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New evidence for an autoimmune cause of schizophrenia

NCAM1 is produced in green cells (HeLa cells). Treatment from patients with anti-NCAM1 autoantibody responds only to green cells (classified in red). Credit: Department of Biomedical and Behavioral Sciences, TMDU

Schizophrenia is a disorder that affects people’s ability to function, think, and really understand. It is often very difficult to deal with because it has different causes and symptoms. In a study published last month at Cell Medicine Report, Researchers from Tokyo Medical and Dental University (TMDU) have discovered an autoantibody — a protein that produces an immune system to attach to a specific object from the human body, rather than an external object such as a virus or bacteria — inside. some patients with schizophrenia. In particular, they also found that this autoantibody causes behaviors such as schizophrenia and changes in the brain when injected into mice.

When considering the possibility of autoantibodies that may cause schizophrenia, the research team has a specific protein in the heart. Previous studies have shown that genetic adhesion (NCAM1), which helps cells in the brain to communicate with each other through a unique combination known as synapses, may play a role in the development of schizophrenia .

“We decided to find autoantibodies on NCAM1 in the 200 and 200 health care settings. patients with schizophrenia, “says lead author of the study Hiroki Shiwaku.

The research team did not stop there – they wanted to know if these autoantibodies could cause any changes in schizophrenia, so they purified the autoantibodies from other patients and injected them into the brains of rats.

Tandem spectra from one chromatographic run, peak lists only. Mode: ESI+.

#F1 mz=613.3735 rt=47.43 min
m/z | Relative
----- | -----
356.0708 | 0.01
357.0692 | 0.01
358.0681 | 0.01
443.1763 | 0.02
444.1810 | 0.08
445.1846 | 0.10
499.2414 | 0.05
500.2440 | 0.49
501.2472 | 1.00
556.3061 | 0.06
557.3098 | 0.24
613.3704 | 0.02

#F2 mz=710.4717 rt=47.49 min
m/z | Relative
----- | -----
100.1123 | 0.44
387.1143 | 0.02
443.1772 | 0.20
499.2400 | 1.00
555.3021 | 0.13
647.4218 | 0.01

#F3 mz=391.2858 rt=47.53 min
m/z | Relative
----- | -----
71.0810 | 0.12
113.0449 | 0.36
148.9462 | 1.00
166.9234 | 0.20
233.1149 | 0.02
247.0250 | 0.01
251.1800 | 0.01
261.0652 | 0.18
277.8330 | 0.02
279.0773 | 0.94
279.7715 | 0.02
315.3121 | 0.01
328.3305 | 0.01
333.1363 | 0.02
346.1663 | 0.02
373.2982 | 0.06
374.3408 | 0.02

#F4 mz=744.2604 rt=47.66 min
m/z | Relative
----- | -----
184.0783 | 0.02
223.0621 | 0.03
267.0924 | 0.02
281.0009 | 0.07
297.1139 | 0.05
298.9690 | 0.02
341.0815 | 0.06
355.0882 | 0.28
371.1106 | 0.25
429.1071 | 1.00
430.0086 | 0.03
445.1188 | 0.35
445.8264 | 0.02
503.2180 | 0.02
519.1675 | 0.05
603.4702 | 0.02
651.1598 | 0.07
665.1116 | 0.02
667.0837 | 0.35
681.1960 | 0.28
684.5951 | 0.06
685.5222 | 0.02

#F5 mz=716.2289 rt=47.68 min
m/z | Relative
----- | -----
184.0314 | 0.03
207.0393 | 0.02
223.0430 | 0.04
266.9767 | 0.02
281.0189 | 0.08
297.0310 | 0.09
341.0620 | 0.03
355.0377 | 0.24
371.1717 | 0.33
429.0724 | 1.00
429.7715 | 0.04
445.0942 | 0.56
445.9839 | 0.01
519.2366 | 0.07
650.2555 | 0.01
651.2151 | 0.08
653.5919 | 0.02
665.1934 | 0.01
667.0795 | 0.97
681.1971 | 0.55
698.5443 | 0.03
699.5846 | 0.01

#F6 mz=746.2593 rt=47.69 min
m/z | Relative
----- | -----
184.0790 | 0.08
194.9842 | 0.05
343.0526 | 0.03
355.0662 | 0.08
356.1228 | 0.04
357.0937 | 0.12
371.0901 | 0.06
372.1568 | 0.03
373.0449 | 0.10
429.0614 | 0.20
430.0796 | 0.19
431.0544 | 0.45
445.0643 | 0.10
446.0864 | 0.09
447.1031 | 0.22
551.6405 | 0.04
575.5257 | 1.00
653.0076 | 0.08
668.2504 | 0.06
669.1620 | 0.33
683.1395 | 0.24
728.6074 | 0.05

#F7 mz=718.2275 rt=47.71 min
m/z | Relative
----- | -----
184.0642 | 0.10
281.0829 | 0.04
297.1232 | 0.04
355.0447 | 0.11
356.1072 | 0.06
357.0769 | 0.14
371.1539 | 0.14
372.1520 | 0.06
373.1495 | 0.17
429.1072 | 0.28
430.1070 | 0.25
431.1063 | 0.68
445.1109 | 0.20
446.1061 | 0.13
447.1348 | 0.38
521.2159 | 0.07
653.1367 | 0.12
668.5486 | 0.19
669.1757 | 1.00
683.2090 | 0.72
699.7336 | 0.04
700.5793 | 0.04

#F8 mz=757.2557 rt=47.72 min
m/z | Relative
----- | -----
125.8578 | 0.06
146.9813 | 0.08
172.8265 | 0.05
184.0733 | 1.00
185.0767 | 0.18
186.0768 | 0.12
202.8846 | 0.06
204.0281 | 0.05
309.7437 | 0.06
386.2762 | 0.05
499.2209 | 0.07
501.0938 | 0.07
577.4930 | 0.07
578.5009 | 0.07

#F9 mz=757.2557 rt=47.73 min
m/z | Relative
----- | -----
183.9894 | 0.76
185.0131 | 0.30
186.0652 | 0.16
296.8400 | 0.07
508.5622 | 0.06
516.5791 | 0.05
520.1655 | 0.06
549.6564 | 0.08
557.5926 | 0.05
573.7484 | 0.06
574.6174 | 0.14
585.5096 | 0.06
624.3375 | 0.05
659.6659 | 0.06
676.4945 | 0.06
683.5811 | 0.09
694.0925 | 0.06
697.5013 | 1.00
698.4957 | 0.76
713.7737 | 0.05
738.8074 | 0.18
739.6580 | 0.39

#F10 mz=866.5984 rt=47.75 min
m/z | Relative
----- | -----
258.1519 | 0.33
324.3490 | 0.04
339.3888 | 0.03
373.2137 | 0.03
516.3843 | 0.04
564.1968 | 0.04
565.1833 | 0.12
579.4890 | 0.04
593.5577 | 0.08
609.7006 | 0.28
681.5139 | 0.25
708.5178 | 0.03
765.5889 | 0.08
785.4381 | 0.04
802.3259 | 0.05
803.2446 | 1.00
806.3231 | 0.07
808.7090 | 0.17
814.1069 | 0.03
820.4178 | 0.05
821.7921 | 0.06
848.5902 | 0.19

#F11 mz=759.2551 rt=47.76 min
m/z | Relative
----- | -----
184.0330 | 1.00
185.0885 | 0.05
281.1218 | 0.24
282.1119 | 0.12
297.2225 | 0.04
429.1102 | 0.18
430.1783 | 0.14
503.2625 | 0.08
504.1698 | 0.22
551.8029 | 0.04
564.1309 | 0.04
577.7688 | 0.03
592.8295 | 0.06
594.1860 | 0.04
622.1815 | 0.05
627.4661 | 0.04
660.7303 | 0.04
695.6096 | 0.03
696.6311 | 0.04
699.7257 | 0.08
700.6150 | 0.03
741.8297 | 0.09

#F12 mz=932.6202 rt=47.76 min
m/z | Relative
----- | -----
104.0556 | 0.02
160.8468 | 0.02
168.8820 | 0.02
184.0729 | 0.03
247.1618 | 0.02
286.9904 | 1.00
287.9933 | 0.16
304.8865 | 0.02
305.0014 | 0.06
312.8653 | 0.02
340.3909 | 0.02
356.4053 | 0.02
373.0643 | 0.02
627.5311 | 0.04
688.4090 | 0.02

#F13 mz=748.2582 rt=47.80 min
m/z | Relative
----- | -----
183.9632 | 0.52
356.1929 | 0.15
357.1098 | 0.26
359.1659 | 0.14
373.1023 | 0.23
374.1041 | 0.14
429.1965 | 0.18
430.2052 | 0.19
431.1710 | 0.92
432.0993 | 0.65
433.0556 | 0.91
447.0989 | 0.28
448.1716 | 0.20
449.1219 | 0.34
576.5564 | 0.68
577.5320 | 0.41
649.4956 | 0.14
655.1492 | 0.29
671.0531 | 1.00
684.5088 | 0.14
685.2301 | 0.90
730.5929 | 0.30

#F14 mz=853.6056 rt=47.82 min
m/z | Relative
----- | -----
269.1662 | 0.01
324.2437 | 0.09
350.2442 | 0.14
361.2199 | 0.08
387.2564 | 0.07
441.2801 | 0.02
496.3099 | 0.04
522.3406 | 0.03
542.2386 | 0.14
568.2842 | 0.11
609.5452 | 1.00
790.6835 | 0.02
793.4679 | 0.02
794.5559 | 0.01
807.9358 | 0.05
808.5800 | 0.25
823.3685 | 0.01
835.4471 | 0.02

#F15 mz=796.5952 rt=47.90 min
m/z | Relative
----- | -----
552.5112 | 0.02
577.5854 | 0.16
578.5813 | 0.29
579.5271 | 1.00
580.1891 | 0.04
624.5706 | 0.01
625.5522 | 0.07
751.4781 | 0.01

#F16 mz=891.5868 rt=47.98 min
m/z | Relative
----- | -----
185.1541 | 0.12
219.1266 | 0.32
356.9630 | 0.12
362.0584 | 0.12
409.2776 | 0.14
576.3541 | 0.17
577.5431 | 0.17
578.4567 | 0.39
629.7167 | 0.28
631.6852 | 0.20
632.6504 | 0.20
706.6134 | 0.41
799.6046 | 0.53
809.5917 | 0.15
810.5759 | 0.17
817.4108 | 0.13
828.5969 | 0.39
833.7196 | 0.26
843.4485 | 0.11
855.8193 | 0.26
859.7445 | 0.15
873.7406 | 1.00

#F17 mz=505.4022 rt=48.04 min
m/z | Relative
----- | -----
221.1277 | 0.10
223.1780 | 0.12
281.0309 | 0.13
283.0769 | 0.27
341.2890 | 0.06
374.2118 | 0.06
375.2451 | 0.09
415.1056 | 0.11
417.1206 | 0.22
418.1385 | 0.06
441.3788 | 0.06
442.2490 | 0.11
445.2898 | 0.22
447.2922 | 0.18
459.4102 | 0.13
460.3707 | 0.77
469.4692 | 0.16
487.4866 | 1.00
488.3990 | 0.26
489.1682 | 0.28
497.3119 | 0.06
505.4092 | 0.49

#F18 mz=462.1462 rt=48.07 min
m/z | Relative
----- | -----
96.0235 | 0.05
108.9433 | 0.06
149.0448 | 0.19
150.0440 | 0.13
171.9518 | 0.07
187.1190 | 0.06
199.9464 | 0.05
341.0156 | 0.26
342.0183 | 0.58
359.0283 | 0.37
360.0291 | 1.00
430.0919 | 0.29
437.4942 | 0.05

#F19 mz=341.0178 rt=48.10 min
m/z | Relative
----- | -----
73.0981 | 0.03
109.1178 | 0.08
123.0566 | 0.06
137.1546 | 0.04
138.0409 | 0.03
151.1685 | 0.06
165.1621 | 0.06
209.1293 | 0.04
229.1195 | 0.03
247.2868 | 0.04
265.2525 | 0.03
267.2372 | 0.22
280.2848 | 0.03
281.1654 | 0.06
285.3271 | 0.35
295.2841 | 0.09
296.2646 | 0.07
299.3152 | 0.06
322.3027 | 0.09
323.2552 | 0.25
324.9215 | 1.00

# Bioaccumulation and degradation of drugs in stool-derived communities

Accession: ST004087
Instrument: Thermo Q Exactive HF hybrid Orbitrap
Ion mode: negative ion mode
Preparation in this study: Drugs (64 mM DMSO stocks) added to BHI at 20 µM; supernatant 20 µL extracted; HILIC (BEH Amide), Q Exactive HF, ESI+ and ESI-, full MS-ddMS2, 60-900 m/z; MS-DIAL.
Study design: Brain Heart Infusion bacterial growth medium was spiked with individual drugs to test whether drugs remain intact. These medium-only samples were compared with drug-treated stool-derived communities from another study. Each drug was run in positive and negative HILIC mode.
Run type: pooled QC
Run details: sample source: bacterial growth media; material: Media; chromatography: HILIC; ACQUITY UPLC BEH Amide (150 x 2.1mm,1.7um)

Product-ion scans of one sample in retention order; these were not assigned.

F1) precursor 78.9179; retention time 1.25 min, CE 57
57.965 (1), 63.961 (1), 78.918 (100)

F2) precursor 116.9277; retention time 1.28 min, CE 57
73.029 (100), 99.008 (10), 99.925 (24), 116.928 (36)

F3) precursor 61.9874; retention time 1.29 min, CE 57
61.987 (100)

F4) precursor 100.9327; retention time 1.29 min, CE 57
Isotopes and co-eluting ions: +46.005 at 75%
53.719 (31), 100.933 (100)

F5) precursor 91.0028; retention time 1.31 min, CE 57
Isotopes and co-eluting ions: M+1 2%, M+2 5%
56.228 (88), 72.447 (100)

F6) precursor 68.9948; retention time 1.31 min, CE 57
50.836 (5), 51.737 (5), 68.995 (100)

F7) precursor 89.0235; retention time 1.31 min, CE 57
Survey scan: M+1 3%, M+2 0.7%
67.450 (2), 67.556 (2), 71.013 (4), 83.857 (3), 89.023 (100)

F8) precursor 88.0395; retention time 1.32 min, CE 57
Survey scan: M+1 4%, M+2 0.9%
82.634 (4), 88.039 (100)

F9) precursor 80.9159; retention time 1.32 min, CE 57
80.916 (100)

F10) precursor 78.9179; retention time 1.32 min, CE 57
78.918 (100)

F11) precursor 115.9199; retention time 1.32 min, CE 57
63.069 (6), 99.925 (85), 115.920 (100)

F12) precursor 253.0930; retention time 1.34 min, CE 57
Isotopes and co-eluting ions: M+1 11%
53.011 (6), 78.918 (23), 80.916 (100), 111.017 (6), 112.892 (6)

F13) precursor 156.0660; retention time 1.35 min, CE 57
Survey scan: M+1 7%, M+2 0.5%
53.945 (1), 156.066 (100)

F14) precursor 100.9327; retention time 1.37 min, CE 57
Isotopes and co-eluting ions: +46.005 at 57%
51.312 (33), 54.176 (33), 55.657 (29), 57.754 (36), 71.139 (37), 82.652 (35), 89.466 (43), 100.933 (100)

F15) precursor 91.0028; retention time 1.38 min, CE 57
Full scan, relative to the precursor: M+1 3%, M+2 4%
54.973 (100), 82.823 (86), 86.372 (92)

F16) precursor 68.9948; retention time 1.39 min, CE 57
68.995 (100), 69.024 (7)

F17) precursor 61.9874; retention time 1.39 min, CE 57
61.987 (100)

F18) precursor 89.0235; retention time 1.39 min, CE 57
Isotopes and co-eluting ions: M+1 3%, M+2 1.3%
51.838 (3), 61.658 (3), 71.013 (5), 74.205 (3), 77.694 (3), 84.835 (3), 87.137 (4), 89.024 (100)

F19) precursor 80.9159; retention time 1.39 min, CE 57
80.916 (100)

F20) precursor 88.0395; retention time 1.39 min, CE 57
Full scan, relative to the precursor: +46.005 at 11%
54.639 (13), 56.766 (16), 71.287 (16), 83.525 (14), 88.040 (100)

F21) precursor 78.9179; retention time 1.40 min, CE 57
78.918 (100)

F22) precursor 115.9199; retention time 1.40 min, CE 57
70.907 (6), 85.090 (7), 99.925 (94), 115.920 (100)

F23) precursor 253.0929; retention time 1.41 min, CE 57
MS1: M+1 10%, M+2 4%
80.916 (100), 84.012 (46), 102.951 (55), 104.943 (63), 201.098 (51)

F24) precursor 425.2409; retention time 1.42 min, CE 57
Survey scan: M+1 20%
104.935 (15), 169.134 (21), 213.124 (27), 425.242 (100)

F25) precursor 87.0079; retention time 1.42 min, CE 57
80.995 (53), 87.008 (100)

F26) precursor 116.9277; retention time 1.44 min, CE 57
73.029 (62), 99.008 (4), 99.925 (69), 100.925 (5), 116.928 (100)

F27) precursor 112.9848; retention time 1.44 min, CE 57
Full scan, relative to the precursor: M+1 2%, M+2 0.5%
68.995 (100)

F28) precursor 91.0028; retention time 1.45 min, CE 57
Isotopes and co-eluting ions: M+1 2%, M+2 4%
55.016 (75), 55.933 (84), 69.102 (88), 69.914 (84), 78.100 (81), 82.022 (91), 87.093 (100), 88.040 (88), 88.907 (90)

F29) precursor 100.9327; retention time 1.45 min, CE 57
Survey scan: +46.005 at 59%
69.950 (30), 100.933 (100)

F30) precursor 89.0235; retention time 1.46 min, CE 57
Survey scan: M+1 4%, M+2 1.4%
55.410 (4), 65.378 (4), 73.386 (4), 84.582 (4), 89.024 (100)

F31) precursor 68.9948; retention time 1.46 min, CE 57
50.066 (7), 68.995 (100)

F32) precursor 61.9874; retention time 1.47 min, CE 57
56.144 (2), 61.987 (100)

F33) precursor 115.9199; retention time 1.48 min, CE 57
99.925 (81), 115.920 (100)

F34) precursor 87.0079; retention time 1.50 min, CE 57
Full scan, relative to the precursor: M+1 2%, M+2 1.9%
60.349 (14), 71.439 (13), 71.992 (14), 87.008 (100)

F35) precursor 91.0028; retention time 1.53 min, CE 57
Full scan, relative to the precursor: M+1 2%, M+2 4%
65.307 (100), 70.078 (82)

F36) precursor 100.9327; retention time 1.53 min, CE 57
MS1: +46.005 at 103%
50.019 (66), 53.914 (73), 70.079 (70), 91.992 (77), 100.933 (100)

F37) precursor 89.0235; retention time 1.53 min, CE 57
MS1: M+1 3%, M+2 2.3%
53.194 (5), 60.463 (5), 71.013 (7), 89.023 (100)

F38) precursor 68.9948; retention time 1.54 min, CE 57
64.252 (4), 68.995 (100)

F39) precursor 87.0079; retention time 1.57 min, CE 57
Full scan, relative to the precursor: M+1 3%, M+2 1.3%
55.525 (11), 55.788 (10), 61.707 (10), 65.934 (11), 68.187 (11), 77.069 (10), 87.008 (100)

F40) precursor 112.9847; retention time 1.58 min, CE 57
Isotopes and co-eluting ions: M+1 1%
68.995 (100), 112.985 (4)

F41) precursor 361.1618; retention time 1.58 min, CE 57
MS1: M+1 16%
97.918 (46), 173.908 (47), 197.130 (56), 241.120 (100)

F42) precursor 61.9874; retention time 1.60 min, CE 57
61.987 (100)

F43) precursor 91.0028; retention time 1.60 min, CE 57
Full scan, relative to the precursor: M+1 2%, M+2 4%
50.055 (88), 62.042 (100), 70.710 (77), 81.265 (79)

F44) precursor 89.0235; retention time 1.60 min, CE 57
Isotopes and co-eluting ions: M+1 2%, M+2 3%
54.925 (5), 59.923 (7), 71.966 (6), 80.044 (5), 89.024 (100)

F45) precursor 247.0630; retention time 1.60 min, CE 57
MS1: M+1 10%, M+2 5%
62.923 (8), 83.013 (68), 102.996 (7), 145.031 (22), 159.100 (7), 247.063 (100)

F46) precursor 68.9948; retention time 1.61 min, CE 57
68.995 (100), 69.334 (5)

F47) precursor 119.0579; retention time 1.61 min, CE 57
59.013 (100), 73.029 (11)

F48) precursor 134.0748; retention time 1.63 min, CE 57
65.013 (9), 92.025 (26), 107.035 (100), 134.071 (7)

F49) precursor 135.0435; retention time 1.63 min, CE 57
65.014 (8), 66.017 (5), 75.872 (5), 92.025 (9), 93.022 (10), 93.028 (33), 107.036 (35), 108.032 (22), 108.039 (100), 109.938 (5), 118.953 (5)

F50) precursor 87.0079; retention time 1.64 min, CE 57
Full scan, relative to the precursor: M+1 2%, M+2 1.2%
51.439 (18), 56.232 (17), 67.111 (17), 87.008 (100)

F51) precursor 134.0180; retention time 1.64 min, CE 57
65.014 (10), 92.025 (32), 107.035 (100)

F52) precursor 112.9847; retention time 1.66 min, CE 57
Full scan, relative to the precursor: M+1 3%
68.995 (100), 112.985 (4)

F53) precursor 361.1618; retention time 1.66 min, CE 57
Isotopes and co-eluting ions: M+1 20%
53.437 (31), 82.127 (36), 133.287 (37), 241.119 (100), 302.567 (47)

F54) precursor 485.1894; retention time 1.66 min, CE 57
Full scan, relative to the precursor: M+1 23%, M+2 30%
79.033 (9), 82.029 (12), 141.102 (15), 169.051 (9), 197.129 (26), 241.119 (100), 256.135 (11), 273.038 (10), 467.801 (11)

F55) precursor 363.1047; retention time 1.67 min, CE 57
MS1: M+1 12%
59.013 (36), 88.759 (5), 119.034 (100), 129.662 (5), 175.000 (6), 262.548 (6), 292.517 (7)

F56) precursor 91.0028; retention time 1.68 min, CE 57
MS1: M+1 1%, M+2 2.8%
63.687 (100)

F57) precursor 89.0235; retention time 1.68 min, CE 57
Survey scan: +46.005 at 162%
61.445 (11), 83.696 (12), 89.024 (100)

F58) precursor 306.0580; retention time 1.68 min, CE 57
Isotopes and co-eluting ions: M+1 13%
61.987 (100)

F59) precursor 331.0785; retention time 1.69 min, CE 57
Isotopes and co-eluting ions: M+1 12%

“The results have been impressive,” said Hidehiko Takahashi, senior author. “Although the rats only have these autoantibodies in their brains for a short time, they have undergone changes in their attitudes and behaviors that are similar to what is seen in people with schizophrenia.”

Specifically, mice with patient autoantibodies have misunderstanding and changes in their initial reflex system, which are all seen in some species of schizophrenia. They also do a few synapses as well dendritic spineswhich have a system that is critical to the integration between Brain cellsand suffer from schizophrenia.

Given that schizophrenia may manifest differently among patients and is often resistant to treatment, the results of this study are interesting. If schizophrenia autoantibodies on NCAM1 have been induced in some patients, this will lead to significant improvements in diagnosis and treatment.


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Learn more:
Hiroki Shiwaku et al, Autoantibodies on NCAM1 from patients with schizophrenia cause schizophrenia reactions and changes in synapses in mice, Cell Medicine Report (2022). DOI: 10.1016 / j.xcrm.2022.100597

Provided by Tokyo Medical University and Dental University

hintBody and brain: New evidence of autoimmune causes of schizophrenia (2022, June 6) retrieved June 6, 2022 from https://medicalxpress.com/news/2022-06-body-brain-evidence-autoimmune-schizophrenia. html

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